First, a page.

Jan 2015 I ve recently read this for the third time and relished the opportunity to slow down and enjoy Bail s language, and the slow and intricate windings of the multiple stories which make up this treasure of a book.The main narrative line is a clever and gentle adaptation of a traditional folk tale form transformed in its relocation to an isolated Australian farm The seemingly impossible quest set by a father for suitors of his daughter is to name all the Eucalyptus trees he has planted on his property Unwelcome suitors arrive and fail No heads lost, they are just sent packing.All the while, the unassuming eventual winner is present, and sets out to woo the daughter herself rather than the father by telling stories inspired by the trees Very nicely, I thought, the father has previously warned his beautiful daughter to beware of any man who deliberately tells a story it s worth asking, when a man starts concocting a story in front of you Why is he telling it What does he want pp52 53 When the stranger appears and starts to tell stories, they are so unlike anything Ellen has heard before that she is entranced The stranger s stories are all inspired by the eucalyptus trees, their names ironbark, bloodwood, fuchsia gum , their flowers, the shapes of their leaves and their habit drooping weeping, upright, a guard or sentinel Ellen took little notice of the eucalypts behind the stories she allowed the world, which was his and far beyond, to come to her His roundabout way of telling one story after another depended on imagination and a breadth of experience, and meant he was spending hours with her and her alone, revealing a little of himself at a time only to disappear whenever he felt like it Sometimes with just a brief wave To be then left surrounded by nothing but grey trunks, and a near absence of anything stirring, added a scratchy, unsatisfied quality to the silence Eucalypts are notorious for giving off an inhospitable, unsympathetic air.p159.But as the determined, unwanted suitor approved of by her father nears the end of his task, Ellen becomes overwhelmed with an elaborate, flowing looseness and turns to her bed lies there for days, gradually fading She turns over the stories told her by the still unnamed stranger The way the stories began in a time worn way had relaxed her There was an old woman who lived at the foot of a dark mountain The quality of miracles has declined over the years Off the coast of Victoria was a wife of a lighthouse keeper who became addicted to kite flying p219.The stories are elaborate, elliptical, unexpected in their twists and turns Ellen sees that Many were about daughters or women almost requiring a man for themselves A woman finds a man and something unfortunate happens It doesn t last There were certainly stories about women than men, she could see It wasn t necessary to count them up A daughter can never become a separate woman, not really Fathers had strong and impassive positions in the world of stories too Many of his stories concerned a father, or how he s clean forgotten his daughter, thereby introducing a note of real sadness The women seemed to be searching or waiting for something else, something almost indefinable but extra nevertheless, such as a solution somewhere else or with someone, she at once saw and recognised These were women who followed the idea of hope It seems to be their greatest obedience None of the stories is conventional Some are poignant, some simultaneously unhappy and funny the couple who dislike each other, and speak to each other only through their dog Some are about women trapped in a situation they wish to escape, and sometimes a means of escape is offered They are integral to the progress of the central story, the story of Ellen, her father and the suitors.Michael Hulse in the Spectator called Eucalyptus a masterpiece Of the other review comments I have read, this comment from the Judging Panel of the Miles Franklin Literary Award is beautifully succinct In his characteristically elegant and deceptively sparse manner, Bail demonstrates the importance of narratives, of story telling, as a way of acquiring and learning about one s self and one s place It reconstitutes traditional romance conventions the father setting an impossible task for those who would win the hand of his daughter and rewrites them for Australia, so that it is simultaneously local and universal in its orientation Eucalyptus won the 1999 Miles Franklin, which is Australia s major annual literary award.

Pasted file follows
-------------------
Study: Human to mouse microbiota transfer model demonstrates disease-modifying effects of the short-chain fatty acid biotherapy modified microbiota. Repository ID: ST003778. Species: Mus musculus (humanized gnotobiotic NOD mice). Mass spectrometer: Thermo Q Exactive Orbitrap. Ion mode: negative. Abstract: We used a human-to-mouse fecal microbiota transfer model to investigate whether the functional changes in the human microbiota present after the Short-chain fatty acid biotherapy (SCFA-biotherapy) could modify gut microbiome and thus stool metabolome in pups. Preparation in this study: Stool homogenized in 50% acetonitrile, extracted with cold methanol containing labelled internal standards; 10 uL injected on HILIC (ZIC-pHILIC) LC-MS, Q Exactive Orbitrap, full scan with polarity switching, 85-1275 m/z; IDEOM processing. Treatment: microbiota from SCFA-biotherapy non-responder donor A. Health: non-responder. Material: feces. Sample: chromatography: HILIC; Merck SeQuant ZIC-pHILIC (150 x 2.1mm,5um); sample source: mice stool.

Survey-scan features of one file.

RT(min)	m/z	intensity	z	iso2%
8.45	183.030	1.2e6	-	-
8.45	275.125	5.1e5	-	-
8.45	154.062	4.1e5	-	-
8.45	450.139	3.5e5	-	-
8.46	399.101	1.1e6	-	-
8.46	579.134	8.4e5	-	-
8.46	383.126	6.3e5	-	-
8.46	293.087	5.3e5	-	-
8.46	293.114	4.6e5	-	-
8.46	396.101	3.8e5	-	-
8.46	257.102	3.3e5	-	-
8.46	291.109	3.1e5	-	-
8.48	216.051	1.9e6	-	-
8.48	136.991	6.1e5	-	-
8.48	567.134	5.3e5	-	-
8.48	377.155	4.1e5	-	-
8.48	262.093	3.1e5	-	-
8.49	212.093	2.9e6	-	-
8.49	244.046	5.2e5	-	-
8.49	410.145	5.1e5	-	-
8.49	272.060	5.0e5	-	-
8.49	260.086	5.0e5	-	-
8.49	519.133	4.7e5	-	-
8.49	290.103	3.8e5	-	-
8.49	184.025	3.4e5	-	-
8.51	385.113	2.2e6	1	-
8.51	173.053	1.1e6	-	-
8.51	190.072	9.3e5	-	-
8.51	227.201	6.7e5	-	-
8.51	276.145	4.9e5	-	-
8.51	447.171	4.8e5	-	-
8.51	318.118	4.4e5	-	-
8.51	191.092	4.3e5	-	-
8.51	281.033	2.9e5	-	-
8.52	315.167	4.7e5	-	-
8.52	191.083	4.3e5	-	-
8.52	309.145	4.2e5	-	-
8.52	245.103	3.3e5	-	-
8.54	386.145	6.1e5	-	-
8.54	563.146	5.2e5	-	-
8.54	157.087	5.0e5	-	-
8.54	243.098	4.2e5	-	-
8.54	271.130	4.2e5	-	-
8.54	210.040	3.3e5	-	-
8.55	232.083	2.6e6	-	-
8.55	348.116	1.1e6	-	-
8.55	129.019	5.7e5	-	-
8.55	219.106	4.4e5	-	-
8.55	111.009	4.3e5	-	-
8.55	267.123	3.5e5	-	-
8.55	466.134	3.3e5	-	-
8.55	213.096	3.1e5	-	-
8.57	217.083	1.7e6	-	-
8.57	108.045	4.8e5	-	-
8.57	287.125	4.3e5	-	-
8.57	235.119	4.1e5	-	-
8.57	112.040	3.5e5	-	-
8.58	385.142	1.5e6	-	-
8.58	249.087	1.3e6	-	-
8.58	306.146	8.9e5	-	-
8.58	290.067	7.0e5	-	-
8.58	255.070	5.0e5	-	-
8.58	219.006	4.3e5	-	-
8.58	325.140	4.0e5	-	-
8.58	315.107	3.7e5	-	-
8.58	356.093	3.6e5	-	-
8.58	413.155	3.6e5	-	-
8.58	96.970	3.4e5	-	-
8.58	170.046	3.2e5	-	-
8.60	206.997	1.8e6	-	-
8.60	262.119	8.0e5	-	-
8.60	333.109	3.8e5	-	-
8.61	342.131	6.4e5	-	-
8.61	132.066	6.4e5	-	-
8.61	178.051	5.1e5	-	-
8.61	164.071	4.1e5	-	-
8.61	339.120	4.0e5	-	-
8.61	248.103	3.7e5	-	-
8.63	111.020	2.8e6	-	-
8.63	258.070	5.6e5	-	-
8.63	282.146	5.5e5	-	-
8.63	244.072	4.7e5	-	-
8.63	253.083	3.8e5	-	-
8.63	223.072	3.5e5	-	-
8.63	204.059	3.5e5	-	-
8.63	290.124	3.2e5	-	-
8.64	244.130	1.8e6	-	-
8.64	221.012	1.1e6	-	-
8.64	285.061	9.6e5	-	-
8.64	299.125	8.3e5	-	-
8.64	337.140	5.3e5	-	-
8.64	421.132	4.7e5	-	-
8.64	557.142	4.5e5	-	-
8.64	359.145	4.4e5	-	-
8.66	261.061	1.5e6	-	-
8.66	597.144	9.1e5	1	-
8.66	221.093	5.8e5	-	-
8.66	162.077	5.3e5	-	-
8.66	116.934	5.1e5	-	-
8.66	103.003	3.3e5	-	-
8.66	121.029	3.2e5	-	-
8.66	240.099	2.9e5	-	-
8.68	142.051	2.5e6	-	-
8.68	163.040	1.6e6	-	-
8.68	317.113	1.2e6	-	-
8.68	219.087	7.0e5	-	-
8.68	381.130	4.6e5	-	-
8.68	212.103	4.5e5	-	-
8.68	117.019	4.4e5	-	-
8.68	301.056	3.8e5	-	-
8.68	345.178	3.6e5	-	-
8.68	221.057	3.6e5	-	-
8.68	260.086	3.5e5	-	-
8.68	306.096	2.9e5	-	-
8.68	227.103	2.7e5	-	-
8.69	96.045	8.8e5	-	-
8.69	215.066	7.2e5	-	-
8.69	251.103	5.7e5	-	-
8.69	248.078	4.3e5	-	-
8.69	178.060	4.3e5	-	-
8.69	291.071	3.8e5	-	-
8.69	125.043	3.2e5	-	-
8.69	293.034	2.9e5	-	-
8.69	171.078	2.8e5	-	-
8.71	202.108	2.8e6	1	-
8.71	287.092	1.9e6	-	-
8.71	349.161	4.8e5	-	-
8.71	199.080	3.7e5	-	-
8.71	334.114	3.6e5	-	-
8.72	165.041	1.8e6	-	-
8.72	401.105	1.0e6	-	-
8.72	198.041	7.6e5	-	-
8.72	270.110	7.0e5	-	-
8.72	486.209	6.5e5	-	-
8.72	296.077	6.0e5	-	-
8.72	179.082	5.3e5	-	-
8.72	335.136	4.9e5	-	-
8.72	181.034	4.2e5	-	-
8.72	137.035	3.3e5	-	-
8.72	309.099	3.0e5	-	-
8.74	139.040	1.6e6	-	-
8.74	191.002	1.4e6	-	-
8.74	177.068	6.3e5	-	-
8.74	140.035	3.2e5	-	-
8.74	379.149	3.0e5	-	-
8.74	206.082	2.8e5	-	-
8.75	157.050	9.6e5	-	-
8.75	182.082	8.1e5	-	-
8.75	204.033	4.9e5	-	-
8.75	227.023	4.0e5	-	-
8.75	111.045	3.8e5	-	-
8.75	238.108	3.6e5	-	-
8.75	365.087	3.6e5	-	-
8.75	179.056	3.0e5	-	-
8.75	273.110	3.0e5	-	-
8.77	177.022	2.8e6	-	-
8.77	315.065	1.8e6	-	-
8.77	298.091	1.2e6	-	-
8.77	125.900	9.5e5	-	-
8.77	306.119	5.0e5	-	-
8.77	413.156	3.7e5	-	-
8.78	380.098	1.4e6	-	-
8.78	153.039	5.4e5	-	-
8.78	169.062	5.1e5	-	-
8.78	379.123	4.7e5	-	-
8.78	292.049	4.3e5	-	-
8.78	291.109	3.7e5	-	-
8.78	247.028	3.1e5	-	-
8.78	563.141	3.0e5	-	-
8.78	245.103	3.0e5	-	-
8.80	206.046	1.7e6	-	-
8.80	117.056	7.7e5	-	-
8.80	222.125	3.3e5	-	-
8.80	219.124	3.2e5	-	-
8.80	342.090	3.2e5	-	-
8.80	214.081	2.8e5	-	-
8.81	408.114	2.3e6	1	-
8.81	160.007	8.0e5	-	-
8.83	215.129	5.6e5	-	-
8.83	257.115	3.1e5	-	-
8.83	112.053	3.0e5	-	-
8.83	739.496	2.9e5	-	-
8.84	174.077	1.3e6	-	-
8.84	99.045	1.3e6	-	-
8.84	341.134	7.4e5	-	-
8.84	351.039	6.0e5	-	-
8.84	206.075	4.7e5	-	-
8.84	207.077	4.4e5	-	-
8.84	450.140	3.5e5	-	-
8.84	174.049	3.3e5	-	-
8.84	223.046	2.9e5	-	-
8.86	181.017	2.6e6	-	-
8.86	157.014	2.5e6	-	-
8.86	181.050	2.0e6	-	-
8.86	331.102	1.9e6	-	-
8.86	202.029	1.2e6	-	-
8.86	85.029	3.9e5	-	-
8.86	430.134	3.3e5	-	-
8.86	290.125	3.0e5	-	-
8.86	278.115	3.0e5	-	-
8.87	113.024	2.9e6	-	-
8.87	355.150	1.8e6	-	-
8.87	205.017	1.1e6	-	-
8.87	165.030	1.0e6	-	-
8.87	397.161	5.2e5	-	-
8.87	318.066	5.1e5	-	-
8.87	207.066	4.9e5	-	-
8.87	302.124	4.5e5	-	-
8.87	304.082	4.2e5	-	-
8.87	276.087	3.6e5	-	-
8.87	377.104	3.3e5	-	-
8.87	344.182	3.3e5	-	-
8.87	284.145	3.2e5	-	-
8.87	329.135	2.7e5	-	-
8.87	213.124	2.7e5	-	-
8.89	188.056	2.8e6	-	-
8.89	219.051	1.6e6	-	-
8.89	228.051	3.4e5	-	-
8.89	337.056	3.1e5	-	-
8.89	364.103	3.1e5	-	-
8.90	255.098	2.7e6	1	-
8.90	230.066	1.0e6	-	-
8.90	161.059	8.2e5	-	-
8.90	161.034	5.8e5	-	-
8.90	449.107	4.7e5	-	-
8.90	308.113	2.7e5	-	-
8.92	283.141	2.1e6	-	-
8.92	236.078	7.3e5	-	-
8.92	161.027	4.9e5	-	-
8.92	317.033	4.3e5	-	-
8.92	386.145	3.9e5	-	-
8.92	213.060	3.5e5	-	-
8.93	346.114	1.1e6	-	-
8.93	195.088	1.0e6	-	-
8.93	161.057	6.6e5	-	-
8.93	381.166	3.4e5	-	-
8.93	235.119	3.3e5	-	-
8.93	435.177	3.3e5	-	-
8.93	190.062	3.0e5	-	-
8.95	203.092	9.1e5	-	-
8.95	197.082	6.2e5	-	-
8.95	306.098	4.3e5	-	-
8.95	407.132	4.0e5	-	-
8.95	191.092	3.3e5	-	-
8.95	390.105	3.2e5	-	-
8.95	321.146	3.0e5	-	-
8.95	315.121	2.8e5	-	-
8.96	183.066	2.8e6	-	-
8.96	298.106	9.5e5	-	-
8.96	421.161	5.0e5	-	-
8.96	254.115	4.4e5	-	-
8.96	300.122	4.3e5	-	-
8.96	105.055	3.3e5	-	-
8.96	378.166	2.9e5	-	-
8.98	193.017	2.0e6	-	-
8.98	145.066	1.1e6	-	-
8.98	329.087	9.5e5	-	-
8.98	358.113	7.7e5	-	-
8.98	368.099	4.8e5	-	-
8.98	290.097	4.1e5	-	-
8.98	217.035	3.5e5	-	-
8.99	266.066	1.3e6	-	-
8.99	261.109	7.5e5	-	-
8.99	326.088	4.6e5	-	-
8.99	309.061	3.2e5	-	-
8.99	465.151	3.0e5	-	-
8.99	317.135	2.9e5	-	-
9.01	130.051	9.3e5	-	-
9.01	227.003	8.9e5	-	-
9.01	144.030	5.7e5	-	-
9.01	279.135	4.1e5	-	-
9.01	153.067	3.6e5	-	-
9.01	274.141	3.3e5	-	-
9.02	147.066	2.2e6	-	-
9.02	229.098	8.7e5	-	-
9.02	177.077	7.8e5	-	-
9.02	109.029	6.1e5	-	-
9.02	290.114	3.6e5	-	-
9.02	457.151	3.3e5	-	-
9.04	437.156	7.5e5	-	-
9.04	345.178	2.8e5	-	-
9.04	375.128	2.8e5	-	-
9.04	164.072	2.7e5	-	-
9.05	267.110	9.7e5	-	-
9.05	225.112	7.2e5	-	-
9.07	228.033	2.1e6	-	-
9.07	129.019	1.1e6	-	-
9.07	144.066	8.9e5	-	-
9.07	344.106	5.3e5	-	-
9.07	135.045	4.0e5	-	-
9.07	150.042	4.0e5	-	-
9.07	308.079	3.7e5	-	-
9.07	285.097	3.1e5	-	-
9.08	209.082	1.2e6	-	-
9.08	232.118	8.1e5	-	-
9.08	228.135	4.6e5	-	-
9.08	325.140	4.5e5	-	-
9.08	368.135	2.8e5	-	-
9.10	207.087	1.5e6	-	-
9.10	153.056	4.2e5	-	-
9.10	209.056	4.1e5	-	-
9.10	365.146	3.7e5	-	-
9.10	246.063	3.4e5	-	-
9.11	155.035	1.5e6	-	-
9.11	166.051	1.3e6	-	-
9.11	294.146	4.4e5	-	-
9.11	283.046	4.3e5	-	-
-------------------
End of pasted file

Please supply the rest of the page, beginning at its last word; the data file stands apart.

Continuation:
5. says: